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What are Digital Signatures and What Businesses Need to Know

Businesses and individuals are increasingly using digital signatures to sign contracts and complete transactions, particularly in the context of COVID-19 in Vietnam.

While digital signatures have been gaining popularity for years, their usage has exploded due to COVID-19, as many companies have shifted to remote or hybrid work models and conduct most of their business electronically.

Vietnam Briefing looks at how Vietnam regulates digital signatures, and what steps companies should take when using them to complete contracts.

What constitutes a digital signature?

As per Vietnamese laws, digital signatures, also in electronic form, use a cryptographic system on a digital platform. Such digital signatures are generally electronically attached to the contract that needs to be signed. These types of signatures go beyond an e-signature in terms of providing security as it provides encryption.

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Typically, digital signatures are not often used for major and complex contracts but are usually used for custom forms, social insurance declarations, electronic invoices, or paying taxes online.

Decree 130/2018/ND-CP  (Decree 130) is the main legal authority that governs digital signatures. Vietnam recognizes digital signatures as per Decree 130, which states that a document can be digitally signed in place of a ‘wet’ or physical signature if it is secure.

As per Decree 130, digital signatures are legally valid if they are certified by certificate authentication service providers or a certification authority. These are:

  • Certification authority under the Ministry of Information and Communications (MIC);
  • The governmental specialized certification authority;
  • A public certification authority; and
  • Specialized certification authority of qualified agency or organization which is not for business purpose.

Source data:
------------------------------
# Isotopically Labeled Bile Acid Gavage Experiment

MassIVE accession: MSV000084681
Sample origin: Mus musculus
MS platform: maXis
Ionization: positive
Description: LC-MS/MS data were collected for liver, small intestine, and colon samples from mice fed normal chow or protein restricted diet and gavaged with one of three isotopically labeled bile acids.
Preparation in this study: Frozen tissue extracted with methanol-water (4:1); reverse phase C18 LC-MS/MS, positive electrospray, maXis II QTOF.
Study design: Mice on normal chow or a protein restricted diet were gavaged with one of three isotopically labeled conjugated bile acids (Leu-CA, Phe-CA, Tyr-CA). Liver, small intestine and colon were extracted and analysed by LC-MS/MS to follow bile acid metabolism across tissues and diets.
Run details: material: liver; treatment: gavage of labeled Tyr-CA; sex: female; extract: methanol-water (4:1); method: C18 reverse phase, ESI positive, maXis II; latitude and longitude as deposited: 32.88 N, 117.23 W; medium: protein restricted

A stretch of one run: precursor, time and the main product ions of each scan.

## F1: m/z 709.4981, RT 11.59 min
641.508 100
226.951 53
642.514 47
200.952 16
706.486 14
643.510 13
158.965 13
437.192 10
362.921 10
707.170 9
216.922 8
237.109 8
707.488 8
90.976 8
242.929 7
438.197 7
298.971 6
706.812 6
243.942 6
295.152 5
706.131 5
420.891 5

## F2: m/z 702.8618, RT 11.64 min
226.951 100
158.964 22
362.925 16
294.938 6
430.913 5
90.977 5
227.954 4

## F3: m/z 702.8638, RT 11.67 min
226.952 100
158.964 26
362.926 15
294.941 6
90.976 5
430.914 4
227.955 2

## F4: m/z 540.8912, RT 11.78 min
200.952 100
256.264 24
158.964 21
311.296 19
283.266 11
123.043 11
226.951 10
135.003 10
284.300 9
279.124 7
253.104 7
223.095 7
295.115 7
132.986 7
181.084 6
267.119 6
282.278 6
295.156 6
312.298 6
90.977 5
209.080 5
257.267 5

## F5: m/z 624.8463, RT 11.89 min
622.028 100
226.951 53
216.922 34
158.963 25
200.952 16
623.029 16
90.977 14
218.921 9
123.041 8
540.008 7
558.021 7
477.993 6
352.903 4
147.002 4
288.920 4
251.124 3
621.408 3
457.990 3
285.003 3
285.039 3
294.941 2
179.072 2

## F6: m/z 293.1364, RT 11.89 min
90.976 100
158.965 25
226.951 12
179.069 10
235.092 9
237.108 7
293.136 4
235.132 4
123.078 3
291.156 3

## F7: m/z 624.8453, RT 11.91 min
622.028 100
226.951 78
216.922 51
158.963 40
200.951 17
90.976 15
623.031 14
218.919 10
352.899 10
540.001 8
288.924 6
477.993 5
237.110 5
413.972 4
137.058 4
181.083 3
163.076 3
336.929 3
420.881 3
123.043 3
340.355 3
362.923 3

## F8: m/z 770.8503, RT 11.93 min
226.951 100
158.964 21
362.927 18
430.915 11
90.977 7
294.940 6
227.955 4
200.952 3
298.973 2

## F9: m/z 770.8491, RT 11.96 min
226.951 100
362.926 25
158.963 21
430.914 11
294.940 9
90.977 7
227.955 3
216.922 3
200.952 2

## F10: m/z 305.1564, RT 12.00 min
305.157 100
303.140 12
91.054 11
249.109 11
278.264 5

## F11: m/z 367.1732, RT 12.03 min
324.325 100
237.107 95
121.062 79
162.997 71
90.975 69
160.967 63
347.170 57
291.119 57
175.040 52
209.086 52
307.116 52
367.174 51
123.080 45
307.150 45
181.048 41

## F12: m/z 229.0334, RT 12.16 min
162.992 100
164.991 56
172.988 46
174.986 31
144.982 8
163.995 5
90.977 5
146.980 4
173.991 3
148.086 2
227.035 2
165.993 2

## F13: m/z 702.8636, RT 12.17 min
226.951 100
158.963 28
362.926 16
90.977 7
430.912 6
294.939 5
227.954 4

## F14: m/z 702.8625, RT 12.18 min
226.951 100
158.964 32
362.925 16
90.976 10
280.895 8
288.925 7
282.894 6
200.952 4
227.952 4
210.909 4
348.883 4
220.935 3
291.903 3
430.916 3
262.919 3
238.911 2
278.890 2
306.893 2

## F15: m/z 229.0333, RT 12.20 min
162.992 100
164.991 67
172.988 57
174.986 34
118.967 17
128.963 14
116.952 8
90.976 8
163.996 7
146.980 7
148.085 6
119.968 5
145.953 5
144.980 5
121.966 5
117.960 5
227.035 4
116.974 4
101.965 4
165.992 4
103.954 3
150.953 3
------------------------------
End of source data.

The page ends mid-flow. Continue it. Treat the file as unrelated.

Under the third bullet point, the MIC has authorized 16 certification authorities which include, Viettel, VNPT, FPT, SAFE, CMC, Trust, MISA, Smartsign, and Newtel among others for certifying digital signatures.

While Vietnam is generally moving towards digital signatures, there are exceptions to them. For example, these involve specific administrative documents such as the notarization of documents where the signing of contracts must be done physically at notary offices. Other exceptions include agreements related to land, real estate, marriage documents, and so on.

What constitutes an e-signature?

It’s important to know the difference between an e-signature and a digital signature. An e-signature is part of the digital signature concept. As per Decree 130, e-signatures are established in the form of words, letters, numerals, symbols that are linked or associated with a data message that certifies the person who has signed the e-signature as well as the approval of the person to the contents of the document.

E-signatures can take several forms such as:

  • Digital signatures;
  • Scanned signatures;
  • Image signatures; and
  • Ticking a check box or clicking ‘I accept’ or I agree’ on an online form.

An e-signature is deemed legal and valid when it is certified by an organization that provides e-signature certifying services. While Vietnam’s laws have provision on e-signatures, Decree 130 is not clear on e-signatures and particularly scanned and image signatures.

Therefore, e-signatures are considered valid if:

  • The e-signatures identifies the signatories and indicate approval of contents; and
  • The method is reliable and appropriate for the purpose for which the contract was made and sent.

Digitizing Vietnam’s business environment

Vietnam’s government has consciously created a business environment that seeks to seamlessly integrate digital processes with minimal red tape. This involves moving several administrative procedures online, while also making a vaccination app and vaccine passports.

The government’s regulation on digital signatures falls in line with this priority, creating a legal environment that encourages the use of electronic transactions. These policies are also part of the government’s larger National Digital Transformation Programme by 2025, which aims to accelerate digital transformation in business and production activities and administration.

Nevertheless, while Vietnam makes changes, government entities and businesses still rely on physical paper contracts and signatures for certain transactions. In addition, some businesses are reluctant to use digital signatures for international transactions.

Although digital signatures are readily usable in Vietnam, businesses should take measures to ensure they are used properly and securely. This includes security measures to prevent outside actors from accessing copies of digital signatures, as well as internal controls to prevent employees from misusing other employees’ e-signatures. Moreover, businesses should take steps to create records of electronically signed forms in the event a digital form is altered by another entity.